Patients in this group had a mean age of 38 years and 22 (64.7%) were women. They had stopped long-term prophylactic treatment with injectable products a mean of 19 days before starting treatment with Orladeyo, to which they were exposed to for a median duration of 337 days (about one year).

One year after the switch, more than 80% of the patients remained attack-free, with a median attack rate of 0.0 per month.

The transition from injectable prophylactic treatment to Orladeyo was generally well-tolerated with no additional safety signals identified, and no treatment discontinuations reported. Adverse events observed included vomiting (11.8%), diarrhea (11.8%), upper respiratory infection (11.8%), nausea (8.8%), insomnia (8.8%), sore throat (5.9%), and abdominal discomfort (5.9%).

“The data from APeX-S showed that HAE patients who switched to Orladeyo from an injectable prophylactic therapy had more than 80 percent attack free months,” said Marc Riedl, MD, clinical director of the U.S. HAEA Angioedema Center at the University of California San Diego.

“These data show that, regardless of which therapy patients switched from, or when they switched, Orladeyo provided consistently low attack rates when used as a monotherapy. These important findings add to real-world evidence that this oral, once-daily therapy is a beneficial treatment option for many HAE patients,” he added.

In another poster titled, “Improved Patient Satisfaction with Berotralstat in Patients Switching from Injectable Hereditary Angioedema (HAE) Prophylactic Treatments,” investigators used the Treatment Satisfaction Questionnaire for Medication (TSQM) to assess if the 34 patients who switched from long-term prophylactic treatment to Orladeyo were satisfied.

The most significant improvement was convenience for all of those who switched to Orladeyo, with scores reaching more than 90 points after one year and representing a 33.4 point improvement relative to the study’s start. Significant differences also were seen in global satisfaction measures.

Over the course of one year, scores for effectiveness satisfaction remained consistently high, “demonstrating patients perceived [Orladeyo] to be as effective as their prior prophylactic therapy,” researchers wrote.

“Increased satisfaction and improvement in quality of life continue to be major driving factors for patients who decide to switch to an oral prophylactic option, as shown in our analysis of patients who switched from injectable prophylaxis to Orladeyo,” said Jonathan Bernstein, MD, professor of medicine at the University of Cincinnati, Ohio.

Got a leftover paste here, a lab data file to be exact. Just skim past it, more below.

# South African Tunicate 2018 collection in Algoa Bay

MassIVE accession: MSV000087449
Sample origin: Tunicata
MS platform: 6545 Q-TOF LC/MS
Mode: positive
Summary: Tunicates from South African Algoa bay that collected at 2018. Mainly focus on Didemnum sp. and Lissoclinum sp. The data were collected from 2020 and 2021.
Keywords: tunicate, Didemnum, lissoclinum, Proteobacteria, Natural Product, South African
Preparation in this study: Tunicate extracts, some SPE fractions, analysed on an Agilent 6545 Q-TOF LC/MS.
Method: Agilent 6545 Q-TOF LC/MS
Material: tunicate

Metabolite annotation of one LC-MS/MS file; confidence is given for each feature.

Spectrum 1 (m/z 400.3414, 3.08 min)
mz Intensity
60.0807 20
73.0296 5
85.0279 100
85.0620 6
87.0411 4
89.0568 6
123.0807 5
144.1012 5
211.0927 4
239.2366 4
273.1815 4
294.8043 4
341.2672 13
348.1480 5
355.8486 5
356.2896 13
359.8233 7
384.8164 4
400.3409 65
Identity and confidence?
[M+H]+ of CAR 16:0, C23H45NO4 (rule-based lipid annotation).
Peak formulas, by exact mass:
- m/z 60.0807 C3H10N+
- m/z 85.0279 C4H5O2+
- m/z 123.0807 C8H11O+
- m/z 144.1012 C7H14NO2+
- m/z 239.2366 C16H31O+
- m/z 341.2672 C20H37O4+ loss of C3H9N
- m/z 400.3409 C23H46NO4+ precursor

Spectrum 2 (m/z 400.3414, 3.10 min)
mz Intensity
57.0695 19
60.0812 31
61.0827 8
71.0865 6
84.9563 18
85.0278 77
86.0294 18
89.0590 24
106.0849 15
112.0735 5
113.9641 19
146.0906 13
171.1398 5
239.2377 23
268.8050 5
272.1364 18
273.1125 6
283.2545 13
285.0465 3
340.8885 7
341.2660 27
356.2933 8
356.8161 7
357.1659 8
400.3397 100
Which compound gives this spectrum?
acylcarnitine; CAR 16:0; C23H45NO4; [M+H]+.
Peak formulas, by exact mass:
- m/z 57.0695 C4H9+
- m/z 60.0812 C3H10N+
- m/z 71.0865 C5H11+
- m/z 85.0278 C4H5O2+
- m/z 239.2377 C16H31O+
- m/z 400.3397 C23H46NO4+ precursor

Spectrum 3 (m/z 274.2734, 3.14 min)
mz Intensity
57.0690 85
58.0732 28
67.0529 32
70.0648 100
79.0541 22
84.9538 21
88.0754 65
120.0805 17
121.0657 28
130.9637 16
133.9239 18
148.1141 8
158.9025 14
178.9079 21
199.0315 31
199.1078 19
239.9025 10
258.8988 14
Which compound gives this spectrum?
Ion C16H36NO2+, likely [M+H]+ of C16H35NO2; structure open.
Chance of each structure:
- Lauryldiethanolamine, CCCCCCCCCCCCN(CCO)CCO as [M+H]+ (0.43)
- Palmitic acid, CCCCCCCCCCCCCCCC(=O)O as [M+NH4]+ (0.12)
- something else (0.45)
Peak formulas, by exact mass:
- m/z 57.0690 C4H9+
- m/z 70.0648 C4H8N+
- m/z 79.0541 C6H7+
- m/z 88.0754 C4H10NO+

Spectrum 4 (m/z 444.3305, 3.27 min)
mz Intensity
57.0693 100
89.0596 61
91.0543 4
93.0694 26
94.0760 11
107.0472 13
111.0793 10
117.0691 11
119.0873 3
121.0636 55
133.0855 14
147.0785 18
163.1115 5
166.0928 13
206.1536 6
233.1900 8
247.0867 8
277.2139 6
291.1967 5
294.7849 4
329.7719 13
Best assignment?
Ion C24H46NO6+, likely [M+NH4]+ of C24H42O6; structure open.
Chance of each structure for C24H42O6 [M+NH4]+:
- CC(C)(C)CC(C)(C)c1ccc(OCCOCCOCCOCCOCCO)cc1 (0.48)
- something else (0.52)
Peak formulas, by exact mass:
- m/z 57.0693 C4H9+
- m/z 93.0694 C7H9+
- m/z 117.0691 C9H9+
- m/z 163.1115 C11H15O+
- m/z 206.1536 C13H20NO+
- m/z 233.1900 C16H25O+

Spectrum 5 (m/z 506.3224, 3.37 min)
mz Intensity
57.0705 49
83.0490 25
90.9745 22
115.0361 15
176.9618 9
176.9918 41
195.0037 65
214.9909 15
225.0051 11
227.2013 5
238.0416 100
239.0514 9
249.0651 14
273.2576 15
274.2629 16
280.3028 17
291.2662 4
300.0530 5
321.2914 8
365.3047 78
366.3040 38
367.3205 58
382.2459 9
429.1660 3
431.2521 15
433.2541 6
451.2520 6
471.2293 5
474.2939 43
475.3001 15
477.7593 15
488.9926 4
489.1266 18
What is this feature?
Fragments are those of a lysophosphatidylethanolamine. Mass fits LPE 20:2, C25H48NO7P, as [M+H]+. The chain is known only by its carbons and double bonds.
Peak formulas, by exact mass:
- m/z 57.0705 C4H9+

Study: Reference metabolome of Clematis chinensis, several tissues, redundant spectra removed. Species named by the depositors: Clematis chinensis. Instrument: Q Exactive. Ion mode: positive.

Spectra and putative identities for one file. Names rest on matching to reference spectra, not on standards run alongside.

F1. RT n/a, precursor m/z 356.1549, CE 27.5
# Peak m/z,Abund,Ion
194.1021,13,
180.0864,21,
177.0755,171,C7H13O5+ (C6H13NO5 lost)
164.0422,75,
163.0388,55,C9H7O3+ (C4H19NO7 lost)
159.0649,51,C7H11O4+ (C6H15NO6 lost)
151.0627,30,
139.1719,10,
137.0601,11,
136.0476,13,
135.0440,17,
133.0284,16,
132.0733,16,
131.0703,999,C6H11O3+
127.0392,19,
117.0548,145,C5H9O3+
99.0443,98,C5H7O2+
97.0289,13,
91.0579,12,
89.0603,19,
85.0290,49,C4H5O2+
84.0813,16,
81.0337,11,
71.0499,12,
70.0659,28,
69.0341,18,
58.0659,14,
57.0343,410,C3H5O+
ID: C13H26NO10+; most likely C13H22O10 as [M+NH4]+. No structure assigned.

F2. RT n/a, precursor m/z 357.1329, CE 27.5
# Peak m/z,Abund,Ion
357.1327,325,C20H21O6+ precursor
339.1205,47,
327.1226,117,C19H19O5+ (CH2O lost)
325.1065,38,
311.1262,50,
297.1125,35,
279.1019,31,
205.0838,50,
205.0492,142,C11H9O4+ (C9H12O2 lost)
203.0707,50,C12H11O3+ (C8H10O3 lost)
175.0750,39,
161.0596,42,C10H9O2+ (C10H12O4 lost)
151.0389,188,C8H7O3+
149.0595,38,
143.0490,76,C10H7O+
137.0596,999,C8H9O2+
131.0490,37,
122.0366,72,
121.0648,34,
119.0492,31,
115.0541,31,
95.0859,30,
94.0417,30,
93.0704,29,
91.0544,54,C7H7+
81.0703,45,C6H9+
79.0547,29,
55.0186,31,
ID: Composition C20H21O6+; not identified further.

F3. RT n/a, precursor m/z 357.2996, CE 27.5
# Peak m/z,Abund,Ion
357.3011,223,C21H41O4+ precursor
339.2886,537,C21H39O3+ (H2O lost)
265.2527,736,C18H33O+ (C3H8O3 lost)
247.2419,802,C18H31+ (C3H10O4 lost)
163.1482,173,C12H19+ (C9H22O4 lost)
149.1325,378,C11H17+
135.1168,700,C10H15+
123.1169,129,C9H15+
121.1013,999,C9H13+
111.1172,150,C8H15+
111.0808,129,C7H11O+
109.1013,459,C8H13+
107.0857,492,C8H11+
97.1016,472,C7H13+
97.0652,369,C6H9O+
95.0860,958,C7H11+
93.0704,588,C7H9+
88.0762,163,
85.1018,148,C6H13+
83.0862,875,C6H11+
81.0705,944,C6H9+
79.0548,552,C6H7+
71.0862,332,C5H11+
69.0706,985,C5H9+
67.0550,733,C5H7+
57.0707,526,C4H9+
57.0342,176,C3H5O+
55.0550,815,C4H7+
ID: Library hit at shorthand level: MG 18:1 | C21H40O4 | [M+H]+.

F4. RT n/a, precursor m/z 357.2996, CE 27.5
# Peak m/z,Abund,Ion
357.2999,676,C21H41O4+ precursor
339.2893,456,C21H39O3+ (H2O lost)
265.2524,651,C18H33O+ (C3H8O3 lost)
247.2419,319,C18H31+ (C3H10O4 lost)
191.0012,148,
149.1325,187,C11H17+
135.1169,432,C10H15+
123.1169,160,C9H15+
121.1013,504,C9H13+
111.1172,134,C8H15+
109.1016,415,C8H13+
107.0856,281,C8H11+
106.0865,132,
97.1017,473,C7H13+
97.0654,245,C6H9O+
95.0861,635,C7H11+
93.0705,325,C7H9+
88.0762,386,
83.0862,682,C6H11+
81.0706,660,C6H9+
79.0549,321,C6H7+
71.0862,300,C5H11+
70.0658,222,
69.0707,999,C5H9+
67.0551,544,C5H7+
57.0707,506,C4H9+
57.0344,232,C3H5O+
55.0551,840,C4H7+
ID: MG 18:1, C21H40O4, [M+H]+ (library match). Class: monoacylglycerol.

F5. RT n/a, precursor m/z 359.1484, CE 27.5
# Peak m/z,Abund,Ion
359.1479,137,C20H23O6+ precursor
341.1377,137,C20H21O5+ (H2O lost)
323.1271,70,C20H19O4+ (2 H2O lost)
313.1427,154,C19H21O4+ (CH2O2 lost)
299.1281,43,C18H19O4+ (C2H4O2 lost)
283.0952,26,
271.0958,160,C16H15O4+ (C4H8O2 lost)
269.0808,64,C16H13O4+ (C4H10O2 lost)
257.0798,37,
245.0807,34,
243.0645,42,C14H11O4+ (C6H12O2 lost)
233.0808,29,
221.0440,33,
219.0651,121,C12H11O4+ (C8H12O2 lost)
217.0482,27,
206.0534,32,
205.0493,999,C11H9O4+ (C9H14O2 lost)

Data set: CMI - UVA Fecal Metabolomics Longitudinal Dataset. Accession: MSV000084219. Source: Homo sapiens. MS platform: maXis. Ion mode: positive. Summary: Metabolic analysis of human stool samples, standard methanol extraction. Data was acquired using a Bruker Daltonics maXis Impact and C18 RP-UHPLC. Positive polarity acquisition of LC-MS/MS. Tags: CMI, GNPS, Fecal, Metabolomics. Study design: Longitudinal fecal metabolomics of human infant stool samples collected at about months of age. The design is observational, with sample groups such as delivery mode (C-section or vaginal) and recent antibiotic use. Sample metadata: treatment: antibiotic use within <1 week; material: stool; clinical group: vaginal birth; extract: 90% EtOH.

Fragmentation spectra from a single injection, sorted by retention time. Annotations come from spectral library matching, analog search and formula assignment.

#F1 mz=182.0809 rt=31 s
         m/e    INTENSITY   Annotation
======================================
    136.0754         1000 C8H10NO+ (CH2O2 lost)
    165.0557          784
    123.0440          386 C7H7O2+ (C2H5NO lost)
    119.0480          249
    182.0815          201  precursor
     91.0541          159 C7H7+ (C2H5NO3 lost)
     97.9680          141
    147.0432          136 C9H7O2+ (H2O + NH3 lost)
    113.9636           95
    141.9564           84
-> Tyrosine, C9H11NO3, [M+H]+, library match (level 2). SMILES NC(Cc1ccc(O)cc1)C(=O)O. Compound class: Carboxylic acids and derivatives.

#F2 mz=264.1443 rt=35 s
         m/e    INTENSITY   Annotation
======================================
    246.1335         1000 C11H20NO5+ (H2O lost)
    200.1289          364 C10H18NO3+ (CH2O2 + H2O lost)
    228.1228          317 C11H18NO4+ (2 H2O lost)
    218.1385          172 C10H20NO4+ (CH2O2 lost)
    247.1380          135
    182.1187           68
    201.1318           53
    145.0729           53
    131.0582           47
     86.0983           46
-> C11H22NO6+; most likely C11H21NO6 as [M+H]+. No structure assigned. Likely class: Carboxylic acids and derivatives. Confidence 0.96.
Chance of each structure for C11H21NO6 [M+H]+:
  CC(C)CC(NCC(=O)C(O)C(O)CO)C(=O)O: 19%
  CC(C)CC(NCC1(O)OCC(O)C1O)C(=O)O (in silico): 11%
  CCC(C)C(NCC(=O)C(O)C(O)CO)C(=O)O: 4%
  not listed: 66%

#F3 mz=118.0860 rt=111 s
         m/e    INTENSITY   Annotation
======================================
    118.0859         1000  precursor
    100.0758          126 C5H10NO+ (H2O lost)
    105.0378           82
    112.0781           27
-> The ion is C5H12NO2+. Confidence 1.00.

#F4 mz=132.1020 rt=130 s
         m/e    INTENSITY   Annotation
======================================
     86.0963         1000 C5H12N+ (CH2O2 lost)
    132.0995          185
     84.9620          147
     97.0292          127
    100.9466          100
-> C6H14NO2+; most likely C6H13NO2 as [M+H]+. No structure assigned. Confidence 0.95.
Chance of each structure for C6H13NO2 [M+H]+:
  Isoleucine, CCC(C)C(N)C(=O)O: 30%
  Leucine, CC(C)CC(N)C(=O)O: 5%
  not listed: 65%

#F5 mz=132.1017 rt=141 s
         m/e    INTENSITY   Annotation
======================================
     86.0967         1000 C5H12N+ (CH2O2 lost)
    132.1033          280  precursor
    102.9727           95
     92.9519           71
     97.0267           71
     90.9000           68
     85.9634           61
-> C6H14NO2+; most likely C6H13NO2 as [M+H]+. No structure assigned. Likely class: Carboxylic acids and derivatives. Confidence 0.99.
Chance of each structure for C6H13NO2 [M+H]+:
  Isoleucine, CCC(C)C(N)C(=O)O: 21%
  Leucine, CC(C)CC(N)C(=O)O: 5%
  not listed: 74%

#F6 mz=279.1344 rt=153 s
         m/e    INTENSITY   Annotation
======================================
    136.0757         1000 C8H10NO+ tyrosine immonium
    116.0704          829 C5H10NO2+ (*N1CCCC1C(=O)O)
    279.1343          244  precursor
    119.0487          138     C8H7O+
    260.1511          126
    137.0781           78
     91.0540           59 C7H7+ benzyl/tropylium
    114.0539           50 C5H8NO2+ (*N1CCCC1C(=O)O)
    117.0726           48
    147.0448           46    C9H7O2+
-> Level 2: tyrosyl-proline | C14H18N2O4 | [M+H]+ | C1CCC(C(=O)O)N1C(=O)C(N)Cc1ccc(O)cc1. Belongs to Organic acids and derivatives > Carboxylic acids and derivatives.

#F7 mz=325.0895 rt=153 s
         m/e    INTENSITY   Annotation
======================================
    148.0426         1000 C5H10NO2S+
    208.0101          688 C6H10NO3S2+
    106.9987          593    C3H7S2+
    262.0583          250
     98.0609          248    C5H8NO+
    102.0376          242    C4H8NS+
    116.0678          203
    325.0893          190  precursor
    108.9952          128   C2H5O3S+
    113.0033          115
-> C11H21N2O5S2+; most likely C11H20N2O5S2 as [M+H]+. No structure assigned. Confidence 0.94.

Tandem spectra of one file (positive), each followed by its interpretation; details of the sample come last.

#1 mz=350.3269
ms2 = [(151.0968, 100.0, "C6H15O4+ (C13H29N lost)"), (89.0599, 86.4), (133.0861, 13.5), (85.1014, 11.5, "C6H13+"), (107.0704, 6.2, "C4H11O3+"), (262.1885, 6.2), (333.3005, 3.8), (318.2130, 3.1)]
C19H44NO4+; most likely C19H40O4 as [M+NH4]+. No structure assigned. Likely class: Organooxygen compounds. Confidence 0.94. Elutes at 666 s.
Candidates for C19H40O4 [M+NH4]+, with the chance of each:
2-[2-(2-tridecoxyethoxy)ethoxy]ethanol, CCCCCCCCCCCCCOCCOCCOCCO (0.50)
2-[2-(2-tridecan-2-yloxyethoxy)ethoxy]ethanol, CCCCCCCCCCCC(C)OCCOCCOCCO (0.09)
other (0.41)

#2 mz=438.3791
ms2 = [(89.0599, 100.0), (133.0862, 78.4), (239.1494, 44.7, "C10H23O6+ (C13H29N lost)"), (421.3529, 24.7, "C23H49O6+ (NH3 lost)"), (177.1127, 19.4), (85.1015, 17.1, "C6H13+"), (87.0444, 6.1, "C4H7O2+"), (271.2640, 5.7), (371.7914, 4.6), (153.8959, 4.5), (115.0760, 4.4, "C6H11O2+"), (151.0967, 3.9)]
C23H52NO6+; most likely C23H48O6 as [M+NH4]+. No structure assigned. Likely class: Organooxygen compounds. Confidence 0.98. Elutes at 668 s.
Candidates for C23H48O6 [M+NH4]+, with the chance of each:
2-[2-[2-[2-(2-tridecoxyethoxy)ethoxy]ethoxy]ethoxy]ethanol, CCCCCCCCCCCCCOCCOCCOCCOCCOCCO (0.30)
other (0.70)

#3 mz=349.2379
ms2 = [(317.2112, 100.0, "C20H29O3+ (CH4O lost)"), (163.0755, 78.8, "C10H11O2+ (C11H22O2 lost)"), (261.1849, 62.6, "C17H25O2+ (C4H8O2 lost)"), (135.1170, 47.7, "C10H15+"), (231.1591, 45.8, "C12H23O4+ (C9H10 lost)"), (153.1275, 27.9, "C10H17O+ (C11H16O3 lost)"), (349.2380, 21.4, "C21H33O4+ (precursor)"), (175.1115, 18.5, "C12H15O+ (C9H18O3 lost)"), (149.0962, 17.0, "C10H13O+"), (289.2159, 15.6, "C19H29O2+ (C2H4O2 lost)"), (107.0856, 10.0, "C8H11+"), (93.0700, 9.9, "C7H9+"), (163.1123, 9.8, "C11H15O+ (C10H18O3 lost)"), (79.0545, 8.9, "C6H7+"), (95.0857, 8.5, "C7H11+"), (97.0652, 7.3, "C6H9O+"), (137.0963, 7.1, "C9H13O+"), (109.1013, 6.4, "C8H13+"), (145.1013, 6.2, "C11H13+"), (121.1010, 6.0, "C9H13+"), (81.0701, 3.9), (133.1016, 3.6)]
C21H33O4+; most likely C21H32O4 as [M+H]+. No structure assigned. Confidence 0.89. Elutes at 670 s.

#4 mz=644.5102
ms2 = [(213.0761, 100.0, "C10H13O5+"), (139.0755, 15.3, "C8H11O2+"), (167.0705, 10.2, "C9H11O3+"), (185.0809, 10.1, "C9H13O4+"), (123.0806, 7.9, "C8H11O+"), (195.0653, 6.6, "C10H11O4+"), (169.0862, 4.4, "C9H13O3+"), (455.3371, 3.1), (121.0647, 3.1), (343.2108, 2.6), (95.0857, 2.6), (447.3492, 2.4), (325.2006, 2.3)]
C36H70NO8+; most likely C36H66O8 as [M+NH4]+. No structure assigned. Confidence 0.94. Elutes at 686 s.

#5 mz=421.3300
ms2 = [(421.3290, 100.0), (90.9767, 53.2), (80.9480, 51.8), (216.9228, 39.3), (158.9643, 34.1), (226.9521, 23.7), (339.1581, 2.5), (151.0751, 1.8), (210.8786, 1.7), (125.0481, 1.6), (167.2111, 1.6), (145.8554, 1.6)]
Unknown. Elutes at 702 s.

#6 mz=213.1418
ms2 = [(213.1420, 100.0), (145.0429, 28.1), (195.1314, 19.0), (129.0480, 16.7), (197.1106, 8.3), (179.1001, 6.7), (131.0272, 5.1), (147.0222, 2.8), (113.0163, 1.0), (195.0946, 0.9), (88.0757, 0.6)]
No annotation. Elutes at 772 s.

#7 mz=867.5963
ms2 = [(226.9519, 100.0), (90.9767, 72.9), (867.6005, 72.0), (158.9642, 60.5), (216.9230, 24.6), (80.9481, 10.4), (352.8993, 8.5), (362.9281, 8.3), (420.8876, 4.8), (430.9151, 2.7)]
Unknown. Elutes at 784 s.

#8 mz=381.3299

“These results underscore what I see every day in clinical practice, that HAE patients want a more convenient treatment option to control their HAE attacks and reduce their overall burden of therapy,” Bernstein added.

Another relevant poster

Finally, the poster, “Sustained Reduction in Hereditary Angioedema (HAE) Attack Rates Following Switch to Berotralstat: Subgroup Analysis from APeX-2,” reported on an analysis of HAE patients who participated in the Phase 3 APeX-2 trial (NCT03485911). It is examining Orladeyo’s safety and effectiveness in preventing angioedema attacks in 121 HAE patients, ages 12 and older.

This analysis included 17 APeX-2 participants who initially were assigned a placebo in Part 1 of the trial, and then switched to treatment with Orladeyo (150 mg once daily) for Parts 2 and 3. Patients in this group had a mean age of 46 years, and 13 (76.5%) were women. The median duration of exposure to Orladeyo was 751 days (a little more than two years).

After switching from placebo to Orladeyo, patients experienced a rapid reduction in attack rates, attaining a median of 0.0 attacks per month at more than 75% of all assessed time points.

Orladeyo was generally well-tolerated, and safety findings were consistent with those seen in the overall study population.